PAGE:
|Film review: The Maze Runner|
|Written by Ivan Radford|
|Friday, 10 October 2014 07:16|
Director: Wes Ball
In 1997, Vincenzo Natali's Cube was released. A dumb, trashy sci-fi that was high on concept but low on brains, it was a gloriously gory bit of B-movie fun. Today, in 2014, The Maze Runner is released. A dumb, trashy sci-fi that's high on concept but low on brains, it is also fun - but in a different way.
Based on the young adult novels, of which there are - inevitably - three, it tells the story of a group of kids who wake up to find themselves in a gigantic maze. Why? They don't know. Who are they? They can't remember. How to get out? That's anybody's guess.
But one day, that anybody arrives: Thomas (Dylan O'Brien). That's where our story begins. Thomas immediately starts breaking the rules by which the makeshift society operates. And, shortly afterwards, people start to die. Then, most shocking of all, a girl arrives - Teresa (Kaya Scodelario) - and she knows who Thomas is.
Director Wes Ball sets the fast pace by sending us up a supply elevator with Thomas to enter "The Glade", the green haven at the maze's middle. Unfortunately, the script (by Noah Oppenheim, Grant Pierce Myers and T.S. Nowlin) also sets the bar low with shonky dialogue and a horde of clichéd characters. There's the stoic leader who knows more than he lets on (Aml Ameen); the quiet but loyal second in command (the always likeable Thomas Sangster); the aggressive rival to the throne who doesn't like our hero (a very physical turn from Will Poulter); and the chubby, kind one who you expect to kick then bucket any minute. He's called Chuck.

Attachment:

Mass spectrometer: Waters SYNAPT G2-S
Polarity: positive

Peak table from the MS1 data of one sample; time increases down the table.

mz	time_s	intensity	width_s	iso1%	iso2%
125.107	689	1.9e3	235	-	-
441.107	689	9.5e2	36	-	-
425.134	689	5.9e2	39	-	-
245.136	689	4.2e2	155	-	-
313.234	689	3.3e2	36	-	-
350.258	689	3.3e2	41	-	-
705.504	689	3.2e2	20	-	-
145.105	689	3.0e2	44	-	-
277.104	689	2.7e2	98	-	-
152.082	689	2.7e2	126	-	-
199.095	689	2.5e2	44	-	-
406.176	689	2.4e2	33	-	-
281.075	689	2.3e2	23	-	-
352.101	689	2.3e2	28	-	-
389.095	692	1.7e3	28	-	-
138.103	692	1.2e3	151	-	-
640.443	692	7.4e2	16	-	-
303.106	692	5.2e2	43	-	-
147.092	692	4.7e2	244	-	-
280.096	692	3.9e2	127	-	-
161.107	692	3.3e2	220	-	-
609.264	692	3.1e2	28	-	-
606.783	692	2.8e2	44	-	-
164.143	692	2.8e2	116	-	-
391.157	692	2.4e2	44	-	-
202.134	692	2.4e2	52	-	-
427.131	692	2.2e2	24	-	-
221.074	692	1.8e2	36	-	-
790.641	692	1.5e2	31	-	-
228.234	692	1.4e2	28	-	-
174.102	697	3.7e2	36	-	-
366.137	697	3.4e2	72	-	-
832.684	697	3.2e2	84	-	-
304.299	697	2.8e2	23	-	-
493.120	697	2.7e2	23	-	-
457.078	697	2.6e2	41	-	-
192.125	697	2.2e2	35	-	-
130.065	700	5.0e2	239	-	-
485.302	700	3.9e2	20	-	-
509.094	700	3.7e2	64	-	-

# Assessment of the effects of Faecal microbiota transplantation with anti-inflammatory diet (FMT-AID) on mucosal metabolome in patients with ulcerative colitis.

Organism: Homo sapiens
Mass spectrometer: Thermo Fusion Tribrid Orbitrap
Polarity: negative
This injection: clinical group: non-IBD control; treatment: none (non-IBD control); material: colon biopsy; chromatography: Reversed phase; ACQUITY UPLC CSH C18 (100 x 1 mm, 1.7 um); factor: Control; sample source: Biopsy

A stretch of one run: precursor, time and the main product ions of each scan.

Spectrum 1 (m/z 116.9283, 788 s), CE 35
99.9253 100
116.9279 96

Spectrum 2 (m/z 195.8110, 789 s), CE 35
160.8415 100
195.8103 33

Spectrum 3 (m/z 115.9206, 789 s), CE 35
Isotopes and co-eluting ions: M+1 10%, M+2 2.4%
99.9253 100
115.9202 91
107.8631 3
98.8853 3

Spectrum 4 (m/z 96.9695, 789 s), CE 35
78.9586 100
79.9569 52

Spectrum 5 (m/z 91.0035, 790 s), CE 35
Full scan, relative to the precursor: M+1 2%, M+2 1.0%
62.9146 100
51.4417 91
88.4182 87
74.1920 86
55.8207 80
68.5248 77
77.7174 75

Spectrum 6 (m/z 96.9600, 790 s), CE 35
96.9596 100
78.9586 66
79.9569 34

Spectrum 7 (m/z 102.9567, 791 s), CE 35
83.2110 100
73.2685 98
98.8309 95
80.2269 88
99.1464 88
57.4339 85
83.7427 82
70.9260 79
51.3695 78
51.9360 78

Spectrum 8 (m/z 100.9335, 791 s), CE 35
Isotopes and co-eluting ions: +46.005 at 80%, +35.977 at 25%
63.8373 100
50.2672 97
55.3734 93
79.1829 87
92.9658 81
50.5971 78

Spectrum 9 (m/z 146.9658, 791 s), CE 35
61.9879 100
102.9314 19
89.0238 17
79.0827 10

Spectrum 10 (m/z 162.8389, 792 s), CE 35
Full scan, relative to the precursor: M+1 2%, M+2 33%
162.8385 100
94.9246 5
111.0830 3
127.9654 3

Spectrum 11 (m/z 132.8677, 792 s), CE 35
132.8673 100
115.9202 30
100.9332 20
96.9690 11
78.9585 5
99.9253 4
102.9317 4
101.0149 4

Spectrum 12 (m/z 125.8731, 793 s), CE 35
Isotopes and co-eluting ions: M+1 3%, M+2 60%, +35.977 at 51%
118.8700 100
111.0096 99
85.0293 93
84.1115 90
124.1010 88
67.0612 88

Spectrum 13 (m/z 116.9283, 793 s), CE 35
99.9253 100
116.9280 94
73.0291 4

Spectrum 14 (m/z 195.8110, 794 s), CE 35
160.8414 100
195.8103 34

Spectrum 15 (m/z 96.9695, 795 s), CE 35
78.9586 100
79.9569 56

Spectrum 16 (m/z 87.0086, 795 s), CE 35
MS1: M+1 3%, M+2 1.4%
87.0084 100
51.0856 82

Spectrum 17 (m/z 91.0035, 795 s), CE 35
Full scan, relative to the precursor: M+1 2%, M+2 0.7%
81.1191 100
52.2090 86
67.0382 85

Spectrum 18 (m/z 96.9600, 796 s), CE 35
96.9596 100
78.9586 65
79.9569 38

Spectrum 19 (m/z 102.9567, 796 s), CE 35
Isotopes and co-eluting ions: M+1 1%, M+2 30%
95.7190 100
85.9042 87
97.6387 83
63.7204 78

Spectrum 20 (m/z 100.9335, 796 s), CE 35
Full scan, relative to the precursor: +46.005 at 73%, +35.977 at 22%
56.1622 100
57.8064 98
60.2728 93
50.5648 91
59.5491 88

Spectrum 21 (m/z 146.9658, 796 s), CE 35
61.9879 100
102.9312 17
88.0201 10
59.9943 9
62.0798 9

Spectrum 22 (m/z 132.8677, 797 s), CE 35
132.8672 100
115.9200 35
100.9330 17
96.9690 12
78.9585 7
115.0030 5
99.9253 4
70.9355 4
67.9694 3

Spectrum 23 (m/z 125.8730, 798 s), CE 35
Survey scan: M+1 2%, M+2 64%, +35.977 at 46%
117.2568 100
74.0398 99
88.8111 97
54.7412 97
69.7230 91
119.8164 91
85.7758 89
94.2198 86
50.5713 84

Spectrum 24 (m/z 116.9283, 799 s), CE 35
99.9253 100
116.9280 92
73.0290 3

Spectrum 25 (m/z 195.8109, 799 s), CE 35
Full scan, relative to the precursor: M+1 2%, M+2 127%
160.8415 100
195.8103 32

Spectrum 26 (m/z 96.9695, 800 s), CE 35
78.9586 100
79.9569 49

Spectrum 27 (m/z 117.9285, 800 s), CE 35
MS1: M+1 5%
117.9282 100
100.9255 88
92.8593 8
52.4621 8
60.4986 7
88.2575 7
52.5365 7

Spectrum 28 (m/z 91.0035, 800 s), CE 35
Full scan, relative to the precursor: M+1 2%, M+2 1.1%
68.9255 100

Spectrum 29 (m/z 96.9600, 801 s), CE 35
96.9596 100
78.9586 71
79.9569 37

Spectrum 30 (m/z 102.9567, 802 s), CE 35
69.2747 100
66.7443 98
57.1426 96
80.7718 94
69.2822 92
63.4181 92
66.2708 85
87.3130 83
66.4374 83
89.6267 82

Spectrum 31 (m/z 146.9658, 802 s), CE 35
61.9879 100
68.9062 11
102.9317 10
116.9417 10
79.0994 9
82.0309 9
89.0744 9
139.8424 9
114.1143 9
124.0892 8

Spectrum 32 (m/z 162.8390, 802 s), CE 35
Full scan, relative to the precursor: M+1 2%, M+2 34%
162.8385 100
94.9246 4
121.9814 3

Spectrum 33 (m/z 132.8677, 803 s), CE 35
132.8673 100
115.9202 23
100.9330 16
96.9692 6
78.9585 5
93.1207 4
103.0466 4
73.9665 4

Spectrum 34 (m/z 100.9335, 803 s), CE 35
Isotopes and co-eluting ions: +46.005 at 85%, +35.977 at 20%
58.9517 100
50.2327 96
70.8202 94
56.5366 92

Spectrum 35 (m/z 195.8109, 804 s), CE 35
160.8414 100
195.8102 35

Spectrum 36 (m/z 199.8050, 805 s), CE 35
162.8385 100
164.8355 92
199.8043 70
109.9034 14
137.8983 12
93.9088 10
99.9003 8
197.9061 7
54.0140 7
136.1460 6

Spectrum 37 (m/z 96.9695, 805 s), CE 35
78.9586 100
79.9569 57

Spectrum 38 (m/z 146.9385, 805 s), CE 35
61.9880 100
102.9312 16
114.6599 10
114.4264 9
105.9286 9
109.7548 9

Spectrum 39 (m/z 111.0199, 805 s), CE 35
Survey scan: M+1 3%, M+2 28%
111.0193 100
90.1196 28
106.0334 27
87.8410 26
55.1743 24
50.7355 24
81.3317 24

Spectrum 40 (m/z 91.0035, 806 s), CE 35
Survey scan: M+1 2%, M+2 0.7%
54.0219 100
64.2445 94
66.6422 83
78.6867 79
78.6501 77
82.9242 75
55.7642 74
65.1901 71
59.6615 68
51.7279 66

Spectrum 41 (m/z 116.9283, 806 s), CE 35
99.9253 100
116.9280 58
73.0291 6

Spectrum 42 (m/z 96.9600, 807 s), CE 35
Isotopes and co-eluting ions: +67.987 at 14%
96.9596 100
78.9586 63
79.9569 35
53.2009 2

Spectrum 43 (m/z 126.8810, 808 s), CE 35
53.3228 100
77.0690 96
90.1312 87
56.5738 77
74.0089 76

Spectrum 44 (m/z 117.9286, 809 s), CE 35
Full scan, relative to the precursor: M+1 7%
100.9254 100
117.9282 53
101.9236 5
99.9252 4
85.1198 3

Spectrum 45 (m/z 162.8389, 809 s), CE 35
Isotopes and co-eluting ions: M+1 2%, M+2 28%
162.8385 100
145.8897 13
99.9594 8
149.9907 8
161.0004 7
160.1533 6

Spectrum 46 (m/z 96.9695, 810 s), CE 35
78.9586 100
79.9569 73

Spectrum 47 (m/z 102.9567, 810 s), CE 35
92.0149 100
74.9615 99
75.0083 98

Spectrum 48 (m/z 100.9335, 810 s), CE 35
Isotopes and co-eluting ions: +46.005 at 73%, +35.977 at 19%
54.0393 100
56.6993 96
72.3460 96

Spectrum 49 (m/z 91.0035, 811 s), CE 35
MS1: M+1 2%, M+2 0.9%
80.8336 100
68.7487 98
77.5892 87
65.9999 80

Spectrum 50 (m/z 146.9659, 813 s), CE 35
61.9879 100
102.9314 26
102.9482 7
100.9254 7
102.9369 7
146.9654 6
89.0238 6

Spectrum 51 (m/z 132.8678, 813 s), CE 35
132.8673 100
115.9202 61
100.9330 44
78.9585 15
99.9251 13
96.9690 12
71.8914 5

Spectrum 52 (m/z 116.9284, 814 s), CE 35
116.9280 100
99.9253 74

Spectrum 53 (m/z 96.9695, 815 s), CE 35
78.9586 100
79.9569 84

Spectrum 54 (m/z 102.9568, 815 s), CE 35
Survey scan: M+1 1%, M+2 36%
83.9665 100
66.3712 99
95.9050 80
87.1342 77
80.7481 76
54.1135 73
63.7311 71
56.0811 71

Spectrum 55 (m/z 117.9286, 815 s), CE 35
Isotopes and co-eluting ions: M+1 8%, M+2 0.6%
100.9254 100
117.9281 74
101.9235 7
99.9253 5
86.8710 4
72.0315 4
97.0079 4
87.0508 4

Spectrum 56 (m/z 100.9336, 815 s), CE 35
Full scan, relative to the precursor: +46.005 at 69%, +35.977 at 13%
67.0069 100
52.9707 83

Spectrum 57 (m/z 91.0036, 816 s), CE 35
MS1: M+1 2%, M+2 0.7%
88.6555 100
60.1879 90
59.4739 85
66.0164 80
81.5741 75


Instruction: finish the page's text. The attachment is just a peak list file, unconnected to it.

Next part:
Once we get into the maze proper, though, things step up a gear: the stony walls, metallic shafts and changing layout makes for enjoyably tense set pieces, while the grievers (strange, semi-mechanical monsters who patrol the maze) are genuinely creepy. The explanation for it all may lack the substance of great sci-fi, but The Maze Runner isn't about that: it's about putting you in the thick of a labyrinth and making you squirm. For older audiences, those attempts may appear laughable, but for younger adults, it achieves that same sensation Vincenzo Natali managed 17 years ago. A solid gateway to an adult genre, it's nice to see someone making trashy sci-fi B-movies for teens, even if the movie does get a little lost itself. Talk of chaos and disorder within a micro-civilisation doesn't skew as deep as The Maze Runner would like, but when it comes to mazes and running, it knows its stuff. Lord of the Flies? Not quite. Cube for kids? Go on then.